The final locally made Holden Cruze rolled off the production line near Adelaide today — the same day as rival Ford closes its own production facilities in Melbourne.
The final iteration Australia’s small car is a blue SRI Z-Series hatch, which is fitting since this body-style was also locally designed.
From December 1, the Cruze will be replaced by the Opel-based Holden Astra hatch from $21,990 (plus on-roads), which you can read all about here. Next year, an imported new-generation Cruze sedan from South Korea will enter the fray.
The end for Cruze is part one in the scaling-down of Holden’s Elizabeth plant, with the Commodore and Ute to be made there until late 2017.
The end of Cruze production will see around 270 Holden employees leave the business throughout the remainder of October, and into November, all on a voluntary basis. This is fewer than forecast in July (400 was expected), due to ongoing demand for the Commodore.
As you can read here, the Commodore was once again in the top-ten sellers last month, with a large number being V8 performance models — proving that demand still exists for plush muscle cars in Australia.
Every Holden Australia worker has access to “transition services” and up to $3000 in approved training – all part of Holden’s $15 million contribution to the federal government’s Growth Fund for specific support of manufacturing employees.
Holden’s Transition Centre at Elizabeth is set up to provide a range of support services for staff including information sessions, workshops, career counselling, employment expos, resume writing and interview skills preparation.
Of the approximately 450 employees who have left Holden in the last two years, the company says that 78 per cent have transitioned successfully to jobs, retirement or study.
Beyond 2017, Holden will retain a presence in Australia for the long-term, including its sales and marketing operations, spare parts organisation, world-class design studios (that create a number of concepts for the globe and contribute to worldwide projects) and an ongoing engineering department. It also retains the Lang Lang proving ground.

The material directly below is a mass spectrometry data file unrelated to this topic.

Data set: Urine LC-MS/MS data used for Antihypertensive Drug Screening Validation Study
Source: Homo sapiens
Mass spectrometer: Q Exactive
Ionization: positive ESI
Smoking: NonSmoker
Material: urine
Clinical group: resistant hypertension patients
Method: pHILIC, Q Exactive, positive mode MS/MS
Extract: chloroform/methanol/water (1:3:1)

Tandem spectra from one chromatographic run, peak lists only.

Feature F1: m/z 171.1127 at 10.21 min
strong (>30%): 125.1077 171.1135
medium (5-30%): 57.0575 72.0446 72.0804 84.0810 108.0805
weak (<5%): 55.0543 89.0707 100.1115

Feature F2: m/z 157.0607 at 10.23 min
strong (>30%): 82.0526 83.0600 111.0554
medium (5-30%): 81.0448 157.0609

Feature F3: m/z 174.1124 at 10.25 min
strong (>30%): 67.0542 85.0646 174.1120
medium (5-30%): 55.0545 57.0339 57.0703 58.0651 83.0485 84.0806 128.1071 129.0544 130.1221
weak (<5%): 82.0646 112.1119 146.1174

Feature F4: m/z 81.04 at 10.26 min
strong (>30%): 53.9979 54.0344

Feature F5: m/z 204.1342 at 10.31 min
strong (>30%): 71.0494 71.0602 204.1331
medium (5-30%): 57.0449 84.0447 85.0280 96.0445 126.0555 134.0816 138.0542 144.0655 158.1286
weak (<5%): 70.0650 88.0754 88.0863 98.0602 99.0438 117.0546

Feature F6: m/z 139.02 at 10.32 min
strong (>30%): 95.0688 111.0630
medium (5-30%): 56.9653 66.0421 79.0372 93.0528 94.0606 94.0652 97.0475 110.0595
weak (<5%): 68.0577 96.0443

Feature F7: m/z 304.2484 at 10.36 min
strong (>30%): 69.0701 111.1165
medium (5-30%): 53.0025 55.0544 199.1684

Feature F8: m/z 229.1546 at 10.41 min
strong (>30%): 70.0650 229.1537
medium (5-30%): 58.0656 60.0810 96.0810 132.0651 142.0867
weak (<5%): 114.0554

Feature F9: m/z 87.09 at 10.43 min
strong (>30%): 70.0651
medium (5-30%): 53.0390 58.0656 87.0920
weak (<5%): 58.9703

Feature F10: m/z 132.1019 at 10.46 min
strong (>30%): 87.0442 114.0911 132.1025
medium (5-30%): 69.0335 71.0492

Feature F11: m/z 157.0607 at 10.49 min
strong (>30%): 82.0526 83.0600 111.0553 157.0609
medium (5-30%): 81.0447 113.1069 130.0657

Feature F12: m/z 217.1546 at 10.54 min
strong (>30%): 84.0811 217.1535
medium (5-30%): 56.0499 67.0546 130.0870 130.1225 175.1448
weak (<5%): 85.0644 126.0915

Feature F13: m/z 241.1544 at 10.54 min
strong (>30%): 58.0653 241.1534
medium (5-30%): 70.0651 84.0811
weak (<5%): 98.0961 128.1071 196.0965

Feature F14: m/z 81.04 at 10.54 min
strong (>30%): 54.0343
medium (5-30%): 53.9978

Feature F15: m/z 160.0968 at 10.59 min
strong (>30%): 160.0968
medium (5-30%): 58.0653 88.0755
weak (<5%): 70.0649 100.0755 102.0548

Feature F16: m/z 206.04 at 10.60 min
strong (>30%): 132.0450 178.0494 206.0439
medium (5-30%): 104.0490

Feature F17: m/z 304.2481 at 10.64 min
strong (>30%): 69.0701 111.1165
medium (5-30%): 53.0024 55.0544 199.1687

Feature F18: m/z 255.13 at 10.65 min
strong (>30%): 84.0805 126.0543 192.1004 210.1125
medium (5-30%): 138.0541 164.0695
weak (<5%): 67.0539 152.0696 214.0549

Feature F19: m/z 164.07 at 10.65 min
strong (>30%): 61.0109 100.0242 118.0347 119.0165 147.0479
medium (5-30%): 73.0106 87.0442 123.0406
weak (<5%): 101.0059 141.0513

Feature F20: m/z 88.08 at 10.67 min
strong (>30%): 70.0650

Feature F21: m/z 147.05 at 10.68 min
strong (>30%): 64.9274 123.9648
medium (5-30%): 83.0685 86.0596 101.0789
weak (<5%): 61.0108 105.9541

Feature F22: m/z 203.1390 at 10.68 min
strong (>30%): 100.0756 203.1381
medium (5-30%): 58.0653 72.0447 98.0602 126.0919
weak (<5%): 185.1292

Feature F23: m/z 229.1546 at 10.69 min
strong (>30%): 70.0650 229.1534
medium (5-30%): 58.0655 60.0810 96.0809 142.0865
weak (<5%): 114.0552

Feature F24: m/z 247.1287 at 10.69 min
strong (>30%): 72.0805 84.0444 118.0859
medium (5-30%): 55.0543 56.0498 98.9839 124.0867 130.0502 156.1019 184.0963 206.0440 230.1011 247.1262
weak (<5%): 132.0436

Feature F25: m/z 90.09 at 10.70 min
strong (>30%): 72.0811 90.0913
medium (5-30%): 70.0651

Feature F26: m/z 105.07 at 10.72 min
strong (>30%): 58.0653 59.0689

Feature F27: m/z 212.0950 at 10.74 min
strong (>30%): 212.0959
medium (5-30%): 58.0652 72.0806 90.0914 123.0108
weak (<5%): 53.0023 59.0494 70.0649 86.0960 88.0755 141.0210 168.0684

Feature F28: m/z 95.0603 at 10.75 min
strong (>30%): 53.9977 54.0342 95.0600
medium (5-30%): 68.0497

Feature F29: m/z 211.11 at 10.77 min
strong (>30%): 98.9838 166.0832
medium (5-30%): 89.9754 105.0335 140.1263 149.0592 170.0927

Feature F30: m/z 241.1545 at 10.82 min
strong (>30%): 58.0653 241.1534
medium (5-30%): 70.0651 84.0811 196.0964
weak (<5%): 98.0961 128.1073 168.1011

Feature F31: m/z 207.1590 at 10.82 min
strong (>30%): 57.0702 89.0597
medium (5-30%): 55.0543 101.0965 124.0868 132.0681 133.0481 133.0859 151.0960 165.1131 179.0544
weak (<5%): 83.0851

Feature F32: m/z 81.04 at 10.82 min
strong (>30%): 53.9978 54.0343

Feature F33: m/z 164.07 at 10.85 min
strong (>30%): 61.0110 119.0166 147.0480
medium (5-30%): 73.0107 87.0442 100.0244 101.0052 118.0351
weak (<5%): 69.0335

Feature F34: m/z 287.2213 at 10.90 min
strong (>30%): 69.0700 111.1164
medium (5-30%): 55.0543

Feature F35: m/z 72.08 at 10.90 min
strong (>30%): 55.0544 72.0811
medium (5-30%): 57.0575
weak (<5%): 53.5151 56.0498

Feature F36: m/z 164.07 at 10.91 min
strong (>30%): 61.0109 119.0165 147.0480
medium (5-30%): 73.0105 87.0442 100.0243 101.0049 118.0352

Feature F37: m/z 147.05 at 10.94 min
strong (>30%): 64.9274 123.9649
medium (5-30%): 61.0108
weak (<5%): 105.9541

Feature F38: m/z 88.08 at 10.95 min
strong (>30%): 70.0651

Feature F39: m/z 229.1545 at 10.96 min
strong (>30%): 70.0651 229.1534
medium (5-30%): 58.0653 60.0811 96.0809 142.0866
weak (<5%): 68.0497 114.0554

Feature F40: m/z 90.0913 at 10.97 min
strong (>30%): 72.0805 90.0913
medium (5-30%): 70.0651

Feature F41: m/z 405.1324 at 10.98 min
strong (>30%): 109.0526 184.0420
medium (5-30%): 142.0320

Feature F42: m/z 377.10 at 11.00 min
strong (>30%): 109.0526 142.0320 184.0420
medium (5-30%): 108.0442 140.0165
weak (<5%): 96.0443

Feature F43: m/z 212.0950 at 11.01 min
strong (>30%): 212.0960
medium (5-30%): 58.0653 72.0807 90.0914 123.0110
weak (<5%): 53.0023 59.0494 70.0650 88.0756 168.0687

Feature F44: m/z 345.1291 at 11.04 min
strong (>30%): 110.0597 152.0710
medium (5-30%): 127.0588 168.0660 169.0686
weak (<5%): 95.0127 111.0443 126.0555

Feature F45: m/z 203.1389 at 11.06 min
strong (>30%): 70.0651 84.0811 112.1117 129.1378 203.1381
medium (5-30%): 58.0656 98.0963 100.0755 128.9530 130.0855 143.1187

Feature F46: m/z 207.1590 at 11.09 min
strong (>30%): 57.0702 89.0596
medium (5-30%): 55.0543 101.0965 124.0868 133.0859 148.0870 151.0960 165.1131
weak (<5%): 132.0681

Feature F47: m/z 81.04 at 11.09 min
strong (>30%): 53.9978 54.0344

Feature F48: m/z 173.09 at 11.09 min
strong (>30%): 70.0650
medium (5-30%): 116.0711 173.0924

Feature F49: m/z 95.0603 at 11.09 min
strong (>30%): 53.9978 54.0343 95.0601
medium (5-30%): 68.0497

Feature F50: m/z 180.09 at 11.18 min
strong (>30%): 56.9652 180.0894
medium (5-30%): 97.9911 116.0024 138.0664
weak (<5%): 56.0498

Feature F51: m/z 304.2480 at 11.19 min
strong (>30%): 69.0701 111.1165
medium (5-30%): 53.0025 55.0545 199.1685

As a full-line importer, Holden is committed to refreshing or replacing every single model in its portfolio by the end of 2020, with models sourced from GM’s global Opel and Chevrolet brands.
Holden chairman and managing director Mark Bernhard paid tribute to Holden’s employees in launching, designing and building Australia’s locally-made small car, done, launched with government support in 2011.
Pictured: New Holden Astra.
“Those who were involved in the Cruze project have a strong, and deserved, sense of pride at what was achieved in terms of project development, management, engineering, design and, of course, production,” he said.
“Holden’s business is changing and we are building a bright future, but it is equally important to recognise and honour our people and our heritage. We’re incredibly proud of our manufacturing history and our legacy; I want to thank every Holden employee, and all those people in the supply chain, for their personal contribution to our industry and our company.”
As with any other model ending production, Holden must hold 10 years of spare parts, and there will be no change to warranties or service agreements, the company says.
Cruze History and Details:
Since production at Elizabeth began in early 2011, 126,255 Cruze sedan and hatch models were built.
As the last small car and the most fuel-efficient model to be made in Australia, Cruze allowed Holden to develop new small car engineering and manufacturing skills, and to keep jobs and automotive manufacturing in South Australia in the wake of the global financial crisis.
Planning for Cruze manufacture started in 2008, with the sedan model eventually launched by then Prime Minister Julia Gillard in February 2011. The Cruze hatch – introduced into the Elizabeth plant alongside the sedan in late 2011 – was designed by Holden at its Port Melbourne International Design Centre.
Holden couldn’t have built Cruze without the help of the federal and South Australian governments. Combined with Holden’s own investment, government investment allowed new, flexible vehicle architecture to be introduced to the Elizabeth plant.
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